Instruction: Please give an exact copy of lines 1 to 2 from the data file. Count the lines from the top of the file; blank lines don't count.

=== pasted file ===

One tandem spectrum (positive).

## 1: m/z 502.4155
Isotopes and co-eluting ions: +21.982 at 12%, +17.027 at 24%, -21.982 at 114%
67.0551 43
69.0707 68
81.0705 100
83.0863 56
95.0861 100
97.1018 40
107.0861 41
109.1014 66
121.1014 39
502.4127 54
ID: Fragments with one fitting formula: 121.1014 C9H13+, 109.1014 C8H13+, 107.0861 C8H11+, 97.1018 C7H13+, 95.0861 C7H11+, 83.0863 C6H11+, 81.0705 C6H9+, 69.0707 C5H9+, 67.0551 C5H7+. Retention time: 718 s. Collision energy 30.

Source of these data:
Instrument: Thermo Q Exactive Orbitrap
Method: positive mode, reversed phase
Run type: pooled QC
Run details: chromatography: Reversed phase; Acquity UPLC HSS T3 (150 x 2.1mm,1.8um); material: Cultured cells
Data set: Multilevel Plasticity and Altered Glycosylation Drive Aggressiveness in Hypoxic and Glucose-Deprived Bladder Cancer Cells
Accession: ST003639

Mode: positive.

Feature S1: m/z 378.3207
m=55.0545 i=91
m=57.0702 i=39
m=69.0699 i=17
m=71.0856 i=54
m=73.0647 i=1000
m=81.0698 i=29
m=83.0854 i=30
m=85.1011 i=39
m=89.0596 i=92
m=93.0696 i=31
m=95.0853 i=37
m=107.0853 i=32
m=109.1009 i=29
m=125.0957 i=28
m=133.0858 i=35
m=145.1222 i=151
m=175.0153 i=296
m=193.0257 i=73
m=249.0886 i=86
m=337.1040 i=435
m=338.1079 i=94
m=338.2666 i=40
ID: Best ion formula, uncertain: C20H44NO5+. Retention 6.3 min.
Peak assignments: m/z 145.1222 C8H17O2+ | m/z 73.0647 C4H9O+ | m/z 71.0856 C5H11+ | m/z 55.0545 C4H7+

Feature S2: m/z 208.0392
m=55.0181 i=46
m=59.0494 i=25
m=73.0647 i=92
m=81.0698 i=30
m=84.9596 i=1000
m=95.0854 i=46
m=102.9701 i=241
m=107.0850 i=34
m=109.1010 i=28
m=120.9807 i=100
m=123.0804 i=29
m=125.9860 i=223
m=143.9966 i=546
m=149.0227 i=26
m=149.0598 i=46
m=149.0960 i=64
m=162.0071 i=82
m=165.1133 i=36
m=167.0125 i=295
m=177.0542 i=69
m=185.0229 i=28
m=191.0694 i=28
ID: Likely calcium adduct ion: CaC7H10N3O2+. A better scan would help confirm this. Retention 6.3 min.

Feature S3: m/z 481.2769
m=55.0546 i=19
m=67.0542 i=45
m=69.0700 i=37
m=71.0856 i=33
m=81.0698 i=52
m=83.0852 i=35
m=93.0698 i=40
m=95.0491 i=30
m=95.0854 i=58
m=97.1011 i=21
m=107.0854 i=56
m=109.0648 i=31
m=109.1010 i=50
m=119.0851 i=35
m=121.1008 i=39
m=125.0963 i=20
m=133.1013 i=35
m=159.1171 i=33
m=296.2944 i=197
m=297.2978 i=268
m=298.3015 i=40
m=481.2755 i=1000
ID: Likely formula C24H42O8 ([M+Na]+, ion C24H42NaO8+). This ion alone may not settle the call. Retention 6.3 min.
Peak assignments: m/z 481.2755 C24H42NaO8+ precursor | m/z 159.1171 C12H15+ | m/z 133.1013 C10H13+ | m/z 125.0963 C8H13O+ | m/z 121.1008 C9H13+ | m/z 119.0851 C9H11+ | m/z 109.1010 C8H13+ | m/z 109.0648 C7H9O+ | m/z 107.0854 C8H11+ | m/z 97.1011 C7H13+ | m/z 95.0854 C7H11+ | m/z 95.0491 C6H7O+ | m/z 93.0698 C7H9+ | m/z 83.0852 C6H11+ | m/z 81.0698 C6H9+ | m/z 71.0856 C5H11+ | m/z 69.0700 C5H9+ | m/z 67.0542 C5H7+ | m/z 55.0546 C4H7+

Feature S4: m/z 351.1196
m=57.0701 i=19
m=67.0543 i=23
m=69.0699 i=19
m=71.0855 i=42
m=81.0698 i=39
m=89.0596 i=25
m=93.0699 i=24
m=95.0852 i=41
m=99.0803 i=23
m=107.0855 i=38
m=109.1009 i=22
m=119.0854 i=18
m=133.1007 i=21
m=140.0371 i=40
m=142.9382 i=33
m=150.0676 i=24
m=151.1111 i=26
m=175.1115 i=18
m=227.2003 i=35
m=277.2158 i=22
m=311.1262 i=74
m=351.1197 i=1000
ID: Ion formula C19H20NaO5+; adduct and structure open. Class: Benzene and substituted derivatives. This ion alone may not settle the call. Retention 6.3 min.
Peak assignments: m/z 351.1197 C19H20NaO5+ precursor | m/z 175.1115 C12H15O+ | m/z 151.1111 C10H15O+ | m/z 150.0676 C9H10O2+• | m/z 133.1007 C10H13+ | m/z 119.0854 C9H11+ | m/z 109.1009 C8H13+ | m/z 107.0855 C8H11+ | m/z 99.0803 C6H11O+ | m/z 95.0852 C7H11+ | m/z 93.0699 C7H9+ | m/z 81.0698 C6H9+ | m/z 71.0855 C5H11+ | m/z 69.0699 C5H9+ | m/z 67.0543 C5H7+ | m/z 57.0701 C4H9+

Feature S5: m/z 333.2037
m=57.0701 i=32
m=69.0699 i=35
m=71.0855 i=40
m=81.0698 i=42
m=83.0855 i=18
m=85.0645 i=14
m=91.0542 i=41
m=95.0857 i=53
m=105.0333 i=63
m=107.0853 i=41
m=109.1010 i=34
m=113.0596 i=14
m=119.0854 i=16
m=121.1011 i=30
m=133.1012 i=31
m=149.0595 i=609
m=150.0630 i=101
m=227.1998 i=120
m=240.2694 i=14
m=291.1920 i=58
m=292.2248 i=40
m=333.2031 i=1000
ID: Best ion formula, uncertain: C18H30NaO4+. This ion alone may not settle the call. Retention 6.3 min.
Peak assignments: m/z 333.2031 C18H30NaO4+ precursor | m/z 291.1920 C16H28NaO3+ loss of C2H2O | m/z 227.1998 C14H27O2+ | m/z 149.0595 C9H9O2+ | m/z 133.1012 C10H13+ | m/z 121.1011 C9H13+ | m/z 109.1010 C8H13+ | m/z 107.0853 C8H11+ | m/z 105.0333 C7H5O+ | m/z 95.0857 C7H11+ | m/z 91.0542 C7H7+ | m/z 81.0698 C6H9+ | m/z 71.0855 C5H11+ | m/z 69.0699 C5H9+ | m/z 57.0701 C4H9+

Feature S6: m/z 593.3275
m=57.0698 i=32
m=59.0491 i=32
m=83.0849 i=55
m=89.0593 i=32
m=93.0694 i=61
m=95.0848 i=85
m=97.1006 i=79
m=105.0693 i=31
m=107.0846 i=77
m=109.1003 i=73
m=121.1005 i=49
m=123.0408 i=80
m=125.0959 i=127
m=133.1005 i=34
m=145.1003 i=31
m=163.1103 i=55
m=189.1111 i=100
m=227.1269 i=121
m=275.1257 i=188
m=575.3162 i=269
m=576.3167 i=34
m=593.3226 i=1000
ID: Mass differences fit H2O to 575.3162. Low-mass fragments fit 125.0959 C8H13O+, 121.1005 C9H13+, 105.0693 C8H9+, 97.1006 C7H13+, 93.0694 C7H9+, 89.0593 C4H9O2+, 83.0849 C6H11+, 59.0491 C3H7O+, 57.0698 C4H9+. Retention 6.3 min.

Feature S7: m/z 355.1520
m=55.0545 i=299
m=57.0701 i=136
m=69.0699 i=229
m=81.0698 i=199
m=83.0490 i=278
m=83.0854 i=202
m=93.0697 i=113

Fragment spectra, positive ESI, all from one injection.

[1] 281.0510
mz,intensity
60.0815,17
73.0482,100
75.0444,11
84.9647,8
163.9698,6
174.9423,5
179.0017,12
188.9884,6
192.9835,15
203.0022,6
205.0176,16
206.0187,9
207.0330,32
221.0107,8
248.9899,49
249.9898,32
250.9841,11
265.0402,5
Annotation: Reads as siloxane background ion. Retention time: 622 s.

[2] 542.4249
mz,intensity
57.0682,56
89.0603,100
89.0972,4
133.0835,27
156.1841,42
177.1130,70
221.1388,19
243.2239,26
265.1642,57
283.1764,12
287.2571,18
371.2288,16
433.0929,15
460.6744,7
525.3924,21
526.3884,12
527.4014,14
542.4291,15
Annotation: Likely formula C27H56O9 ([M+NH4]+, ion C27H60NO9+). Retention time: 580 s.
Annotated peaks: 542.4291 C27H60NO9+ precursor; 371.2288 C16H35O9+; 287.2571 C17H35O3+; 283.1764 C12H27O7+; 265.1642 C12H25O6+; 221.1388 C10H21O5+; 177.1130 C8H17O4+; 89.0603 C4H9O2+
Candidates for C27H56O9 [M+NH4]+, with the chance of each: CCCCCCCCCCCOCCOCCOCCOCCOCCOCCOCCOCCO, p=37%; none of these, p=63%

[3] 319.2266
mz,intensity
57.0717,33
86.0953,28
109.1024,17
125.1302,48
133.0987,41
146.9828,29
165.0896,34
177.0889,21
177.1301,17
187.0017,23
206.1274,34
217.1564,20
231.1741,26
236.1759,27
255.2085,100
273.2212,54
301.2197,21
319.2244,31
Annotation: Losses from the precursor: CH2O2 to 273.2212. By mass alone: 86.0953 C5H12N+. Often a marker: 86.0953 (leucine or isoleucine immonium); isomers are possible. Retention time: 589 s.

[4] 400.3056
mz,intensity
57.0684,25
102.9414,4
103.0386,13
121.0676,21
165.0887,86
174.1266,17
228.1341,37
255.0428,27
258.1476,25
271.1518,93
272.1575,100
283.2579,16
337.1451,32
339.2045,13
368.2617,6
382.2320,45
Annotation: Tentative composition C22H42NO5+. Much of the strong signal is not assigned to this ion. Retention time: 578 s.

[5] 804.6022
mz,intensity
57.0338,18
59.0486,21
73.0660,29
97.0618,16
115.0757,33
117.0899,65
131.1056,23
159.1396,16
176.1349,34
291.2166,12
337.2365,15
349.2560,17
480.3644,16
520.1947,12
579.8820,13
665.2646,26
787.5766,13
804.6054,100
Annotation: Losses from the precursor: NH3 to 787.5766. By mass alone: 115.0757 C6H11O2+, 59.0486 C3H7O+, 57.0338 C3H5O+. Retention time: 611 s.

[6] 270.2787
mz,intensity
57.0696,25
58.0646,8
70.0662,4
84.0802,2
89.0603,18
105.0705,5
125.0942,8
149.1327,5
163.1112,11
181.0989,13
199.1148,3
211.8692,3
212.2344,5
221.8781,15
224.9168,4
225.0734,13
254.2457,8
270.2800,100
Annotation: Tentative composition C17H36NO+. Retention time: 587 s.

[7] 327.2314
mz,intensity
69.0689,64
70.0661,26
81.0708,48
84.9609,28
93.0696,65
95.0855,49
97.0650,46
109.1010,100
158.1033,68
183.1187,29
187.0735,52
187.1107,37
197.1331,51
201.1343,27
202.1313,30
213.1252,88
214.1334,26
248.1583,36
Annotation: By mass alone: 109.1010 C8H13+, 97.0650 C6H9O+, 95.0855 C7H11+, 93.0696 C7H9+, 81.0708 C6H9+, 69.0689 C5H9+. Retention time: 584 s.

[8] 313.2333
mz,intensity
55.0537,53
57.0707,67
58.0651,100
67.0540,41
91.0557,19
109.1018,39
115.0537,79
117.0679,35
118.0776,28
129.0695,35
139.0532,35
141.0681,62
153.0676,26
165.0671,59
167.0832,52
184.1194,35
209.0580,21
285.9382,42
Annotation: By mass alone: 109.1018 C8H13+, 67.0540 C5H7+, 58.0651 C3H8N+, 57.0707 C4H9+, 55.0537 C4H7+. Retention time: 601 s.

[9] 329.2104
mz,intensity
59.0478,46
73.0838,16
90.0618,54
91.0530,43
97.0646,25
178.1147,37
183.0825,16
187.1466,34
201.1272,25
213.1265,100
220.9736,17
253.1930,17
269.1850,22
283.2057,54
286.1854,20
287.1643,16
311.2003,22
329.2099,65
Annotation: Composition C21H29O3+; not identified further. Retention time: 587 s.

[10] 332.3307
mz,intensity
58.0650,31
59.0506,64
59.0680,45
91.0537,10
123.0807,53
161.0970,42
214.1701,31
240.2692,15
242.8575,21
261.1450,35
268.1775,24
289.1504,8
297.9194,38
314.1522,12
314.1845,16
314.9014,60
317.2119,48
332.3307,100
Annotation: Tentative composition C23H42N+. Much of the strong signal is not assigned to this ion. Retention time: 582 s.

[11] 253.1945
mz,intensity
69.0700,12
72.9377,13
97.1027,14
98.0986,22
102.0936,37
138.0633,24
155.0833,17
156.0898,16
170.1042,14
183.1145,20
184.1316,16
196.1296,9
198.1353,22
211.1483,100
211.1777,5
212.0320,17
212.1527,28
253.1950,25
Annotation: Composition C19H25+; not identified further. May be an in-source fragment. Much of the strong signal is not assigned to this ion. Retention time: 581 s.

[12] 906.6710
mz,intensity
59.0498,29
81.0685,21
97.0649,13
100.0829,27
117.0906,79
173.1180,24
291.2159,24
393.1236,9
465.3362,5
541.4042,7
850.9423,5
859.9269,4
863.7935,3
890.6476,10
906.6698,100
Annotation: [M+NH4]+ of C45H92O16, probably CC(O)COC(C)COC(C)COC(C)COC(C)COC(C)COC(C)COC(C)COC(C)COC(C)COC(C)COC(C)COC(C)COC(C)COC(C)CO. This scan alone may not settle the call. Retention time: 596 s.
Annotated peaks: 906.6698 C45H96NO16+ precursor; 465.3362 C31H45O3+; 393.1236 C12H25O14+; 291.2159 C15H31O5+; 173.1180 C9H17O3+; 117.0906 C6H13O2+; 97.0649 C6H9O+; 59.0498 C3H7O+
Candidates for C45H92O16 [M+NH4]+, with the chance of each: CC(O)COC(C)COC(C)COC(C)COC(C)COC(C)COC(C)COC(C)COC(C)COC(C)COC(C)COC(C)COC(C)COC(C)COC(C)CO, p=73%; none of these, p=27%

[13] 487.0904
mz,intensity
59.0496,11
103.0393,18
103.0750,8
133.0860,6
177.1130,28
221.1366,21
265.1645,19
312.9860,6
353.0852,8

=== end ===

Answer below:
One tandem spectrum (positive).

## 1: m/z 502.4155